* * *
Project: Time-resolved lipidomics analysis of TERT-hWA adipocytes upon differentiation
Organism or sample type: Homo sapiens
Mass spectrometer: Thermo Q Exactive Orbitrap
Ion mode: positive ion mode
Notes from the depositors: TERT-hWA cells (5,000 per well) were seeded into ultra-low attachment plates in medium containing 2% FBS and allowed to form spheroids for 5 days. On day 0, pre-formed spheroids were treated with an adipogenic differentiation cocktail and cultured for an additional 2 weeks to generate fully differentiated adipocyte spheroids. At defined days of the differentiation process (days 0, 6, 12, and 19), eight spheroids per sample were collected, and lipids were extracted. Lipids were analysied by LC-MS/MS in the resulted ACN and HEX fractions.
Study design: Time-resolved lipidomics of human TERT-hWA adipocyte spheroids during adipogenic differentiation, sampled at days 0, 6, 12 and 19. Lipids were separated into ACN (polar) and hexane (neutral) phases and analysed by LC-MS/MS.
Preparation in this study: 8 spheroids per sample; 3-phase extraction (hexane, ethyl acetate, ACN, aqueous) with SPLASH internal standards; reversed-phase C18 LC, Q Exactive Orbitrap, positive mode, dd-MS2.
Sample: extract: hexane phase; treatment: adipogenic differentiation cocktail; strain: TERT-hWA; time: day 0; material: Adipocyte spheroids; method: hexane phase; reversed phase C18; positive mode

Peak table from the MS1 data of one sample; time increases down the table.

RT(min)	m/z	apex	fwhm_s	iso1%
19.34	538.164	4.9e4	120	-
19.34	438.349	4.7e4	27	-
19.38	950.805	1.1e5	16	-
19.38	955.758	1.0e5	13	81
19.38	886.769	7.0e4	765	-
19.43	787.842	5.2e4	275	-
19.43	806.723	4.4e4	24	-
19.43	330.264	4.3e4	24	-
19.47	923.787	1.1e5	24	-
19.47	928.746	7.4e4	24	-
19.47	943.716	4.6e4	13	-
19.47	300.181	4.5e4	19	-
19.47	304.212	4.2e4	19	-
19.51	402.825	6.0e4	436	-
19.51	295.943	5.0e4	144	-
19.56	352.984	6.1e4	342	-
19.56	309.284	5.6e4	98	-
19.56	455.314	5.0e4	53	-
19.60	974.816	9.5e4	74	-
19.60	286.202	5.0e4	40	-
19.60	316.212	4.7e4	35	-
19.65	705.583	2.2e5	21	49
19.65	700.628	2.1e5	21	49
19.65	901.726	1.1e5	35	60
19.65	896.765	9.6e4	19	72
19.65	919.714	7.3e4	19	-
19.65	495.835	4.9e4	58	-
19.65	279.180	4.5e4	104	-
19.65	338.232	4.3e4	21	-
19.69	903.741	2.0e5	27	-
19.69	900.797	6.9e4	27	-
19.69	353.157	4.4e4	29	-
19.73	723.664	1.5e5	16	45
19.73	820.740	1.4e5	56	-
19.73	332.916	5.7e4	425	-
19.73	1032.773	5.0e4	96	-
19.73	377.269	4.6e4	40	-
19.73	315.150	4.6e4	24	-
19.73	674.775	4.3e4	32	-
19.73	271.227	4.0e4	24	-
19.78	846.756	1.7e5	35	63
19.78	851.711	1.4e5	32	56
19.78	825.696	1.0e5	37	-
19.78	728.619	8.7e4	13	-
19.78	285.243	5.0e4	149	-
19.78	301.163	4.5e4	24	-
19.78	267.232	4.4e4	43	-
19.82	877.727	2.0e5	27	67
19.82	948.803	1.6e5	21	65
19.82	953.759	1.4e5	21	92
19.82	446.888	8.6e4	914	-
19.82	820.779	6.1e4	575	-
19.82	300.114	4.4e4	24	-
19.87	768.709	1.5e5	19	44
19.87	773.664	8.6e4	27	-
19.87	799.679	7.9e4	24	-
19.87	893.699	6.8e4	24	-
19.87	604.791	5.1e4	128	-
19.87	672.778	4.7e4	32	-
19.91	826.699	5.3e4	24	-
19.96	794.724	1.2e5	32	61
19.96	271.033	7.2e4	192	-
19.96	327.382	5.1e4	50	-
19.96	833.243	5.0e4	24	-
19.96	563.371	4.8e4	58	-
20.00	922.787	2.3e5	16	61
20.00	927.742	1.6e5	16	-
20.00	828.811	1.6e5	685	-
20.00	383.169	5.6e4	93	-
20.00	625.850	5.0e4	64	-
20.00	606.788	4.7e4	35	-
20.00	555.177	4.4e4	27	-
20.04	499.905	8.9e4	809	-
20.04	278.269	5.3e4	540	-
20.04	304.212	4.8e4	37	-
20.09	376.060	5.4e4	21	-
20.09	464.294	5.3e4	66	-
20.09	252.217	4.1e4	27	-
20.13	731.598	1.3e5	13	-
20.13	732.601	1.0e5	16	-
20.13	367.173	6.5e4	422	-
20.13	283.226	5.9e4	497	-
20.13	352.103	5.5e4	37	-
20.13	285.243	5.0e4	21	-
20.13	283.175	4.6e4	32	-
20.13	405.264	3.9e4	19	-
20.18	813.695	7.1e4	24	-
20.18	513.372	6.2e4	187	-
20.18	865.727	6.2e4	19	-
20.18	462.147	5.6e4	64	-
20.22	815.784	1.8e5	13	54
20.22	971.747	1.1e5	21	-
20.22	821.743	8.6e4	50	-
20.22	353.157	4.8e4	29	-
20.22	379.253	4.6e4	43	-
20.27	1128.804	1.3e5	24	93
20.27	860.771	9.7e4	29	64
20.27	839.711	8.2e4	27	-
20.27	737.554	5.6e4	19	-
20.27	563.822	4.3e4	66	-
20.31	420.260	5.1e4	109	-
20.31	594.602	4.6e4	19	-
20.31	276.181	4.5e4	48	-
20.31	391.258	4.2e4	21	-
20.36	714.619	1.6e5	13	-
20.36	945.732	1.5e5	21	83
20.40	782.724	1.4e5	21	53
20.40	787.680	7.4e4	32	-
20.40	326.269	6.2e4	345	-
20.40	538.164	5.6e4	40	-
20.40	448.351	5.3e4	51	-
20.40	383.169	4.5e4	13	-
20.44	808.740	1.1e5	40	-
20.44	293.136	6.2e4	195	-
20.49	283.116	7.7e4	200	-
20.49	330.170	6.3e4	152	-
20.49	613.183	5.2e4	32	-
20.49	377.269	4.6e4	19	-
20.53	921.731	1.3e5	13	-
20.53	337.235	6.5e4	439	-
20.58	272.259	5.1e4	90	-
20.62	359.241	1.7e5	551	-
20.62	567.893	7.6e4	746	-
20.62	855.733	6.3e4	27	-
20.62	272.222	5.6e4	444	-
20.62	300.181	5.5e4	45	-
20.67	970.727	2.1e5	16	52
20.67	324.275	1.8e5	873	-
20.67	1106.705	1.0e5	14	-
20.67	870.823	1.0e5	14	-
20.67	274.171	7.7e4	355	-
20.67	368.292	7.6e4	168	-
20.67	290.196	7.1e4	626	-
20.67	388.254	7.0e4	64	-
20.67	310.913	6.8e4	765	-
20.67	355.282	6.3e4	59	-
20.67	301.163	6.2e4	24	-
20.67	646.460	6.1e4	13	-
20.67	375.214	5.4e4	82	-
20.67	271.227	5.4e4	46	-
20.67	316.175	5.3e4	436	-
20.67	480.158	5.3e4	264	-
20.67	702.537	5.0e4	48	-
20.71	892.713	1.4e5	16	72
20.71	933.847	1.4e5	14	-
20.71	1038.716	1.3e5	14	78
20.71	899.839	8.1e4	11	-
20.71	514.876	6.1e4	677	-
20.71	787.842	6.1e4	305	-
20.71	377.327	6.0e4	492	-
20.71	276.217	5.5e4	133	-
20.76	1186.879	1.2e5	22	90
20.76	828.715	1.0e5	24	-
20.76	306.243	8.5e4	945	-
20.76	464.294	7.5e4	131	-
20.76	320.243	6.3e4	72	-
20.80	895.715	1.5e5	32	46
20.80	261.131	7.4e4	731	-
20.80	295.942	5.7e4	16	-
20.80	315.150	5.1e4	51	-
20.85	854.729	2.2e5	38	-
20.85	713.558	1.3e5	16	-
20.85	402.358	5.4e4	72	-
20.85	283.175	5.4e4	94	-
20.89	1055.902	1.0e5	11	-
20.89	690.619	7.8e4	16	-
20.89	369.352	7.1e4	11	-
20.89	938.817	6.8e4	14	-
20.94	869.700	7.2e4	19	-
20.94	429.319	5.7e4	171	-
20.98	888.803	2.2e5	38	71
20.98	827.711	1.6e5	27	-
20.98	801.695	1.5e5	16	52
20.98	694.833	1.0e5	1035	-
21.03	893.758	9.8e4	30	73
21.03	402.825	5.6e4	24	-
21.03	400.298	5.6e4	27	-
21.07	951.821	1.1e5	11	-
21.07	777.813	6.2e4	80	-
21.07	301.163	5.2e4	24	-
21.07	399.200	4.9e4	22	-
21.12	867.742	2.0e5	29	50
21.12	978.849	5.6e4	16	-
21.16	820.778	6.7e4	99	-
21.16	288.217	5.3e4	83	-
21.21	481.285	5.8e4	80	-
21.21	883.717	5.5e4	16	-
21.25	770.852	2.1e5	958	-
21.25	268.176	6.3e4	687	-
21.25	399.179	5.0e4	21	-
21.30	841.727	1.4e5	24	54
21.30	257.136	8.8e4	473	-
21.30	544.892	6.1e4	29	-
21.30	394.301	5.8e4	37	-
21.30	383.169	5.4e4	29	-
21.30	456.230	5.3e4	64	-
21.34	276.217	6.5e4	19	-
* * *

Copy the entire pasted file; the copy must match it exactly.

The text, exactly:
Project: Time-resolved lipidomics analysis of TERT-hWA adipocytes upon differentiation
Organism or sample type: Homo sapiens
Mass spectrometer: Thermo Q Exactive Orbitrap
Ion mode: positive ion mode
Notes from the depositors: TERT-hWA cells (5,000 per well) were seeded into ultra-low attachment plates in medium containing 2% FBS and allowed to form spheroids for 5 days. On day 0, pre-formed spheroids were treated with an adipogenic differentiation cocktail and cultured for an additional 2 weeks to generate fully differentiated adipocyte spheroids. At defined days of the differentiation process (days 0, 6, 12, and 19), eight spheroids per sample were collected, and lipids were extracted. Lipids were analysied by LC-MS/MS in the resulted ACN and HEX fractions.
Study design: Time-resolved lipidomics of human TERT-hWA adipocyte spheroids during adipogenic differentiation, sampled at days 0, 6, 12 and 19. Lipids were separated into ACN (polar) and hexane (neutral) phases and analysed by LC-MS/MS.
Preparation in this study: 8 spheroids per sample; 3-phase extraction (hexane, ethyl acetate, ACN, aqueous) with SPLASH internal standards; reversed-phase C18 LC, Q Exactive Orbitrap, positive mode, dd-MS2.
Sample: extract: hexane phase; treatment: adipogenic differentiation cocktail; strain: TERT-hWA; time: day 0; material: Adipocyte spheroids; method: hexane phase; reversed phase C18; positive mode

Peak table from the MS1 data of one sample; time increases down the table.

RT(min)	m/z	apex	fwhm_s	iso1%
19.34	538.164	4.9e4	120	-
19.34	438.349	4.7e4	27	-
19.38	950.805	1.1e5	16	-
19.38	955.758	1.0e5	13	81
19.38	886.769	7.0e4	765	-
19.43	787.842	5.2e4	275	-
19.43	806.723	4.4e4	24	-
19.43	330.264	4.3e4	24	-
19.47	923.787	1.1e5	24	-
19.47	928.746	7.4e4	24	-
19.47	943.716	4.6e4	13	-
19.47	300.181	4.5e4	19	-
19.47	304.212	4.2e4	19	-
19.51	402.825	6.0e4	436	-
19.51	295.943	5.0e4	144	-
19.56	352.984	6.1e4	342	-
19.56	309.284	5.6e4	98	-
19.56	455.314	5.0e4	53	-
19.60	974.816	9.5e4	74	-
19.60	286.202	5.0e4	40	-
19.60	316.212	4.7e4	35	-
19.65	705.583	2.2e5	21	49
19.65	700.628	2.1e5	21	49
19.65	901.726	1.1e5	35	60
19.65	896.765	9.6e4	19	72
19.65	919.714	7.3e4	19	-
19.65	495.835	4.9e4	58	-
19.65	279.180	4.5e4	104	-
19.65	338.232	4.3e4	21	-
19.69	903.741	2.0e5	27	-
19.69	900.797	6.9e4	27	-
19.69	353.157	4.4e4	29	-
19.73	723.664	1.5e5	16	45
19.73	820.740	1.4e5	56	-
19.73	332.916	5.7e4	425	-
19.73	1032.773	5.0e4	96	-
19.73	377.269	4.6e4	40	-
19.73	315.150	4.6e4	24	-
19.73	674.775	4.3e4	32	-
19.73	271.227	4.0e4	24	-
19.78	846.756	1.7e5	35	63
19.78	851.711	1.4e5	32	56
19.78	825.696	1.0e5	37	-
19.78	728.619	8.7e4	13	-
19.78	285.243	5.0e4	149	-
19.78	301.163	4.5e4	24	-
19.78	267.232	4.4e4	43	-
19.82	877.727	2.0e5	27	67
19.82	948.803	1.6e5	21	65
19.82	953.759	1.4e5	21	92
19.82	446.888	8.6e4	914	-
19.82	820.779	6.1e4	575	-
19.82	300.114	4.4e4	24	-
19.87	768.709	1.5e5	19	44
19.87	773.664	8.6e4	27	-
19.87	799.679	7.9e4	24	-
19.87	893.699	6.8e4	24	-
19.87	604.791	5.1e4	128	-
19.87	672.778	4.7e4	32	-
19.91	826.699	5.3e4	24	-
19.96	794.724	1.2e5	32	61
19.96	271.033	7.2e4	192	-
19.96	327.382	5.1e4	50	-
19.96	833.243	5.0e4	24	-
19.96	563.371	4.8e4	58	-
20.00	922.787	2.3e5	16	61
20.00	927.742	1.6e5	16	-
20.00	828.811	1.6e5	685	-
20.00	383.169	5.6e4	93	-
20.00	625.850	5.0e4	64	-
20.00	606.788	4.7e4	35	-
20.00	555.177	4.4e4	27	-
20.04	499.905	8.9e4	809	-
20.04	278.269	5.3e4	540	-
20.04	304.212	4.8e4	37	-
20.09	376.060	5.4e4	21	-
20.09	464.294	5.3e4	66	-
20.09	252.217	4.1e4	27	-
20.13	731.598	1.3e5	13	-
20.13	732.601	1.0e5	16	-
20.13	367.173	6.5e4	422	-
20.13	283.226	5.9e4	497	-
20.13	352.103	5.5e4	37	-
20.13	285.243	5.0e4	21	-
20.13	283.175	4.6e4	32	-
20.13	405.264	3.9e4	19	-
20.18	813.695	7.1e4	24	-
20.18	513.372	6.2e4	187	-
20.18	865.727	6.2e4	19	-
20.18	462.147	5.6e4	64	-
20.22	815.784	1.8e5	13	54
20.22	971.747	1.1e5	21	-
20.22	821.743	8.6e4	50	-
20.22	353.157	4.8e4	29	-
20.22	379.253	4.6e4	43	-
20.27	1128.804	1.3e5	24	93
20.27	860.771	9.7e4	29	64
20.27	839.711	8.2e4	27	-
20.27	737.554	5.6e4	19	-
20.27	563.822	4.3e4	66	-
20.31	420.260	5.1e4	109	-
20.31	594.602	4.6e4	19	-
20.31	276.181	4.5e4	48	-
20.31	391.258	4.2e4	21	-
20.36	714.619	1.6e5	13	-
20.36	945.732	1.5e5	21	83
20.40	782.724	1.4e5	21	53
20.40	787.680	7.4e4	32	-
20.40	326.269	6.2e4	345	-
20.40	538.164	5.6e4	40	-
20.40	448.351	5.3e4	51	-
20.40	383.169	4.5e4	13	-
20.44	808.740	1.1e5	40	-
20.44	293.136	6.2e4	195	-
20.49	283.116	7.7e4	200	-
20.49	330.170	6.3e4	152	-
20.49	613.183	5.2e4	32	-
20.49	377.269	4.6e4	19	-
20.53	921.731	1.3e5	13	-
20.53	337.235	6.5e4	439	-
20.58	272.259	5.1e4	90	-
20.62	359.241	1.7e5	551	-
20.62	567.893	7.6e4	746	-
20.62	855.733	6.3e4	27	-
20.62	272.222	5.6e4	444	-
20.62	300.181	5.5e4	45	-
20.67	970.727	2.1e5	16	52
20.67	324.275	1.8e5	873	-
20.67	1106.705	1.0e5	14	-
20.67	870.823	1.0e5	14	-
20.67	274.171	7.7e4	355	-
20.67	368.292	7.6e4	168	-
20.67	290.196	7.1e4	626	-
20.67	388.254	7.0e4	64	-
20.67	310.913	6.8e4	765	-
20.67	355.282	6.3e4	59	-
20.67	301.163	6.2e4	24	-
20.67	646.460	6.1e4	13	-
20.67	375.214	5.4e4	82	-
20.67	271.227	5.4e4	46	-
20.67	316.175	5.3e4	436	-
20.67	480.158	5.3e4	264	-
20.67	702.537	5.0e4	48	-
20.71	892.713	1.4e5	16	72
20.71	933.847	1.4e5	14	-
20.71	1038.716	1.3e5	14	78
20.71	899.839	8.1e4	11	-
20.71	514.876	6.1e4	677	-
20.71	787.842	6.1e4	305	-
20.71	377.327	6.0e4	492	-
20.71	276.217	5.5e4	133	-
20.76	1186.879	1.2e5	22	90
20.76	828.715	1.0e5	24	-
20.76	306.243	8.5e4	945	-
20.76	464.294	7.5e4	131	-
20.76	320.243	6.3e4	72	-
20.80	895.715	1.5e5	32	46
20.80	261.131	7.4e4	731	-
20.80	295.942	5.7e4	16	-
20.80	315.150	5.1e4	51	-
20.85	854.729	2.2e5	38	-
20.85	713.558	1.3e5	16	-
20.85	402.358	5.4e4	72	-
20.85	283.175	5.4e4	94	-
20.89	1055.902	1.0e5	11	-
20.89	690.619	7.8e4	16	-
20.89	369.352	7.1e4	11	-
20.89	938.817	6.8e4	14	-
20.94	869.700	7.2e4	19	-
20.94	429.319	5.7e4	171	-
20.98	888.803	2.2e5	38	71
20.98	827.711	1.6e5	27	-
20.98	801.695	1.5e5	16	52
20.98	694.833	1.0e5	1035	-
21.03	893.758	9.8e4	30	73
21.03	402.825	5.6e4	24	-
21.03	400.298	5.6e4	27	-
21.07	951.821	1.1e5	11	-
21.07	777.813	6.2e4	80	-
21.07	301.163	5.2e4	24	-
21.07	399.200	4.9e4	22	-
21.12	867.742	2.0e5	29	50
21.12	978.849	5.6e4	16	-
21.16	820.778	6.7e4	99	-
21.16	288.217	5.3e4	83	-
21.21	481.285	5.8e4	80	-
21.21	883.717	5.5e4	16	-
21.25	770.852	2.1e5	958	-
21.25	268.176	6.3e4	687	-
21.25	399.179	5.0e4	21	-
21.30	841.727	1.4e5	24	54
21.30	257.136	8.8e4	473	-
21.30	544.892	6.1e4	29	-
21.30	394.301	5.8e4	37	-
21.30	383.169	5.4e4	29	-
21.30	456.230	5.3e4	64	-
21.34	276.217	6.5e4	19	-